HSLDA Director for Global Outreach Michael Donnelly has been working with families in both Sweden and Germany and provided assistance to the Petersens in developing their appeal.

“Sweden presents an extraordinarily difficult environment for homeschooling families—I don’t know of any who still remain there,” said Donnelly. “Tragically, Swedish courts allow Swedish officials to get away with arbitrary decisions like this—mostly, I think, because homeschoolers are such a small minority with little political influence. That doesn’t change the fact Swedish authorities are clearly violating fundamental human rights by denying parents the right to homeschool. Swedish education authorities have an appalling vision of a society where they seem to think that any education outside of the schools is ‘unnecessary.’ Such a mindset reveals a troubling hostility to the rights of parents and children to receive education outside of publicly approved schools.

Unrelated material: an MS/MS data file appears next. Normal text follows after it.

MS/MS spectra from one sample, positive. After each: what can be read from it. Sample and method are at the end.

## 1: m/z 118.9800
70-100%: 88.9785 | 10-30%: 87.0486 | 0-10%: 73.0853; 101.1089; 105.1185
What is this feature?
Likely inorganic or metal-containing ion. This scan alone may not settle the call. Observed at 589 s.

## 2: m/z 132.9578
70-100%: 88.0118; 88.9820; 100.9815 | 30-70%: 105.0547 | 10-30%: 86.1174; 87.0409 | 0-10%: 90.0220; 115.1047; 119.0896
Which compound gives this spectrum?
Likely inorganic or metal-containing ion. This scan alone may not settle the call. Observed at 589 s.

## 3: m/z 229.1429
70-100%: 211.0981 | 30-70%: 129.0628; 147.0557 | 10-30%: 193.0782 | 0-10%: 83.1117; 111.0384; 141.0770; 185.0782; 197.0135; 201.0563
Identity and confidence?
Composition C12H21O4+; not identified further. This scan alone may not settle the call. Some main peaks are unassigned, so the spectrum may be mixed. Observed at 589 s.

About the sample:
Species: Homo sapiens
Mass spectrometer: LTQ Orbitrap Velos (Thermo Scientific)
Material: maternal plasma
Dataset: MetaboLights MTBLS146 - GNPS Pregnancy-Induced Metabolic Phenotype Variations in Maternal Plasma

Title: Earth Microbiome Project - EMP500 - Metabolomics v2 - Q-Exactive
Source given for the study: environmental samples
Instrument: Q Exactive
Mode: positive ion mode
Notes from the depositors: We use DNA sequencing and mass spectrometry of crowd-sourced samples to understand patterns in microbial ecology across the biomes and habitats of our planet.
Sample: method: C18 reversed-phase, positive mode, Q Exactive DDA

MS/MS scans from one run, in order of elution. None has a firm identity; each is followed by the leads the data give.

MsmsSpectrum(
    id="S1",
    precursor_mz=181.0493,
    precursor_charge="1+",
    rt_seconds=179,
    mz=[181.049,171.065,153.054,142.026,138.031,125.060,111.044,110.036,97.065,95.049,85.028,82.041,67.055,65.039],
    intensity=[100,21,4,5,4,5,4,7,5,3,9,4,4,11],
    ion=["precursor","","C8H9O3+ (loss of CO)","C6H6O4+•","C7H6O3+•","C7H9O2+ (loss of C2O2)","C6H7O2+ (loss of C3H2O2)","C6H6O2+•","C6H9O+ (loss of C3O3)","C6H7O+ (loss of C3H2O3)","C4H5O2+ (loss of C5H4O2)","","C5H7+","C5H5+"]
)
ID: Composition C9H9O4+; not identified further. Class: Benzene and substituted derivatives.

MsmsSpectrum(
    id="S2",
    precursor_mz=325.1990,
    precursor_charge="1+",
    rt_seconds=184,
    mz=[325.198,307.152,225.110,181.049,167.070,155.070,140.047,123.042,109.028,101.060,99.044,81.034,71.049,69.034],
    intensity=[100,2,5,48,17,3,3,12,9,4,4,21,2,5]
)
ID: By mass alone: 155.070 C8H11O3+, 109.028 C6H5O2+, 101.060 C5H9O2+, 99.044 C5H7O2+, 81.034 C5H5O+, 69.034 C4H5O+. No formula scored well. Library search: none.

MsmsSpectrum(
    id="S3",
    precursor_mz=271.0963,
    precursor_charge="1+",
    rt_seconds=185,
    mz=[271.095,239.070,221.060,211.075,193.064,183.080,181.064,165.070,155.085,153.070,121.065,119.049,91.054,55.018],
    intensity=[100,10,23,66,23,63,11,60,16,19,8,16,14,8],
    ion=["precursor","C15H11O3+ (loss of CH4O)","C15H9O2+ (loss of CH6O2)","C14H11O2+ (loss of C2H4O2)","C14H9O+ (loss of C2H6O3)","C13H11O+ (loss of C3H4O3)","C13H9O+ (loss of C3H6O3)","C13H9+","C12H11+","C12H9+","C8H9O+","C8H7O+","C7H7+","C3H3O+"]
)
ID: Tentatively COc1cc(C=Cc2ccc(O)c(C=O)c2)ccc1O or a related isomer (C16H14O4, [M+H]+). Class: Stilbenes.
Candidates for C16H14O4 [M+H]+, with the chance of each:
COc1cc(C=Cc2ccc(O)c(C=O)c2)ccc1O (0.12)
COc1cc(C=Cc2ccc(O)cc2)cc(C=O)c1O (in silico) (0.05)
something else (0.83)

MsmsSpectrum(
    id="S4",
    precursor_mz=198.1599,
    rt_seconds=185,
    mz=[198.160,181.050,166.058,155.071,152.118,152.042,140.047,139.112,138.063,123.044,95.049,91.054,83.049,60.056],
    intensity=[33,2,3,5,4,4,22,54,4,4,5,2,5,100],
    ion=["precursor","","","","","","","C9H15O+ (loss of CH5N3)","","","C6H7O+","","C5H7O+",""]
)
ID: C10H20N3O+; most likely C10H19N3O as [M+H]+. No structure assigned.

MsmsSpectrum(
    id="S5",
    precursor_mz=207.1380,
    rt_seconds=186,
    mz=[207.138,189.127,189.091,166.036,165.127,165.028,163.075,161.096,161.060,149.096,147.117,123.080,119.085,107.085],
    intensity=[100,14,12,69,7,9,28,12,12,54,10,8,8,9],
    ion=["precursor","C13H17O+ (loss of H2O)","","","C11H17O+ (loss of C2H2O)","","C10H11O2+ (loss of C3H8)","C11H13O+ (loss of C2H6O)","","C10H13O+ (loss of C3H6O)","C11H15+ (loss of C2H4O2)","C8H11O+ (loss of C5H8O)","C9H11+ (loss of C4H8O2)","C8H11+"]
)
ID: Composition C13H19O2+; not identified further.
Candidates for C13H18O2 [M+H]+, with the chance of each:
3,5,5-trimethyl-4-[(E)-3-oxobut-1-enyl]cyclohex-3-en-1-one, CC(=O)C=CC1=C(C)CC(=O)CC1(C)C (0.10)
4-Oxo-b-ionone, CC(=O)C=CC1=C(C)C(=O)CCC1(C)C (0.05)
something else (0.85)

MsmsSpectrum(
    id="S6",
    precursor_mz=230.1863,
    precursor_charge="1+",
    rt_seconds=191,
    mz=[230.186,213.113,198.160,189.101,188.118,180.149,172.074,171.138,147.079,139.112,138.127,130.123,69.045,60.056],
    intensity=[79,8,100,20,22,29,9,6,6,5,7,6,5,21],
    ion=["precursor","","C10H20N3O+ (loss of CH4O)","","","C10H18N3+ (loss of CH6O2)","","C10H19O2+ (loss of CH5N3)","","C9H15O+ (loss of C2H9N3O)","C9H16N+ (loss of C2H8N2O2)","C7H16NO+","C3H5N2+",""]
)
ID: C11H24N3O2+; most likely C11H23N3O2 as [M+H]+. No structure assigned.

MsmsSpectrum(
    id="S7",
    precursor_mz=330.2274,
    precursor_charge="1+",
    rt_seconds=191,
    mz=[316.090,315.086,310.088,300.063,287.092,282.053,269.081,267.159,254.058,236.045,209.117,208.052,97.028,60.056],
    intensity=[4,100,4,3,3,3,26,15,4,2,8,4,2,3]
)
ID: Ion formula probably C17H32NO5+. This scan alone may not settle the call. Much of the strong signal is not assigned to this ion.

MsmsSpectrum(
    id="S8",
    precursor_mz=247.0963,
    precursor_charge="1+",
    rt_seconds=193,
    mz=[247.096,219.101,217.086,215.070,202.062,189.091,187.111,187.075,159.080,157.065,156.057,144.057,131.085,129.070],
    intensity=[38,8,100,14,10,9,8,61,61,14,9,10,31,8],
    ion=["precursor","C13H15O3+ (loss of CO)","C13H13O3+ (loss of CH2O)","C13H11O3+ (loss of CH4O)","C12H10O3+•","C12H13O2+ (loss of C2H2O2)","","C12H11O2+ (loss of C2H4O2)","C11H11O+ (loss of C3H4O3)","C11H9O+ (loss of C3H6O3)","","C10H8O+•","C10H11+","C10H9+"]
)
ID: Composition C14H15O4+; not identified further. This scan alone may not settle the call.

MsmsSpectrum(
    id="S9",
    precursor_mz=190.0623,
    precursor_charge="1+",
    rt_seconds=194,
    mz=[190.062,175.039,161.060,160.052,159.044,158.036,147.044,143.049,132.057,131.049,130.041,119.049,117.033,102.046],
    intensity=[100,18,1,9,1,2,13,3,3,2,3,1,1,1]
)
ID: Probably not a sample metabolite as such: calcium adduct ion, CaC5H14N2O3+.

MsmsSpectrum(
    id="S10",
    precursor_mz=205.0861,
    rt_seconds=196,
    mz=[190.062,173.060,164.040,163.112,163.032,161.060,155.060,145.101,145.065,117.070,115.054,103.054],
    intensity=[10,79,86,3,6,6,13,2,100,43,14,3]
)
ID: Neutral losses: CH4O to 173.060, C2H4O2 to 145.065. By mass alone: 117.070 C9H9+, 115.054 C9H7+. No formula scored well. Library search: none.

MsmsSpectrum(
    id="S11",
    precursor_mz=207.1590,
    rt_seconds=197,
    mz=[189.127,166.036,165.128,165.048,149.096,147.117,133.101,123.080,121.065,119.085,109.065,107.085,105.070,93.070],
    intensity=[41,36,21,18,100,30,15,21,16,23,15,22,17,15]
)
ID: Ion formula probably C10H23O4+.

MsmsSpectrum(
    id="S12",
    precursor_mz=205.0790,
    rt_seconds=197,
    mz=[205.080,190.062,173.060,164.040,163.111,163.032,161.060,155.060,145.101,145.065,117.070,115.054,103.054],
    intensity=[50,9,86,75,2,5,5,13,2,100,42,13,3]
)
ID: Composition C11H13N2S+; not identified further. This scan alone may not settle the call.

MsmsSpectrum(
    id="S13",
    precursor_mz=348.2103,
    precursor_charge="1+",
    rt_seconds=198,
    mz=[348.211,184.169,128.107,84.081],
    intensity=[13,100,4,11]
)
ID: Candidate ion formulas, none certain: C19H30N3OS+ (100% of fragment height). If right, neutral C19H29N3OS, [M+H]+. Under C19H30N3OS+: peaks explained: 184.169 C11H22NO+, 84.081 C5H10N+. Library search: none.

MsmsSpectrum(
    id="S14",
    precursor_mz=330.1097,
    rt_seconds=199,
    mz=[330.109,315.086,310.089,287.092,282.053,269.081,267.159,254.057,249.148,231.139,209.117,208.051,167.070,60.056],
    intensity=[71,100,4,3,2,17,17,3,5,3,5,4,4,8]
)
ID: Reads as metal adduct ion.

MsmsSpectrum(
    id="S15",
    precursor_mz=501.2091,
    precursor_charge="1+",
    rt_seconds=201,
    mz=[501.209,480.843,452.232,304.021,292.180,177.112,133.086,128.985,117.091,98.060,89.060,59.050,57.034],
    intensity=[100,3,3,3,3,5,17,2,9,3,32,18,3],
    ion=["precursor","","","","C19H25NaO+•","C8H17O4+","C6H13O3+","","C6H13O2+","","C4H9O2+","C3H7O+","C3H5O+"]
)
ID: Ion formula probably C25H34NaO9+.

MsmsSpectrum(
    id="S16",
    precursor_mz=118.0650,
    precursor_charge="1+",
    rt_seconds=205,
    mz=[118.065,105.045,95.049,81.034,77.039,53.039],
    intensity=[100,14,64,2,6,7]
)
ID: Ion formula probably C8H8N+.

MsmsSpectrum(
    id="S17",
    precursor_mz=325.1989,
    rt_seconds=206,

You Can Help

HSLDA stands with our member family and commends them for their commitment to their daughter and freedom to take their case to the Swedish Supreme Court. HSLDA’s work on behalf of families like the Petersens, Wunderlichs and Romeikes shows that hostility towards home education still exists.

American families enjoy relative freedom to homeschool, but these cases and other situations in our own country show how fragile that freedom can be. Homeschoolers need to stand together and fight against this kind of oppression. Will you join HSLDA in the fight? We need your help to take this fight to the highest court and to legislatures. Your membership with HSLDA and your generous contributions to the homeschool freedom fund help us fight these battles.

It is extraordinarily difficult and expensive for individual families and even for a relatively small organization like HSLDA to fight against the government machinery of an entire country. Please support the Petersens by joining HSLDA and making a donation to the Homeschool Freedom Fund. The Homeschool Freedom Fund exists to give the homeschool movement the resources it needs to expand freedom and defend persecuted families. Click here to donate to the Homeschool Freedom Fund.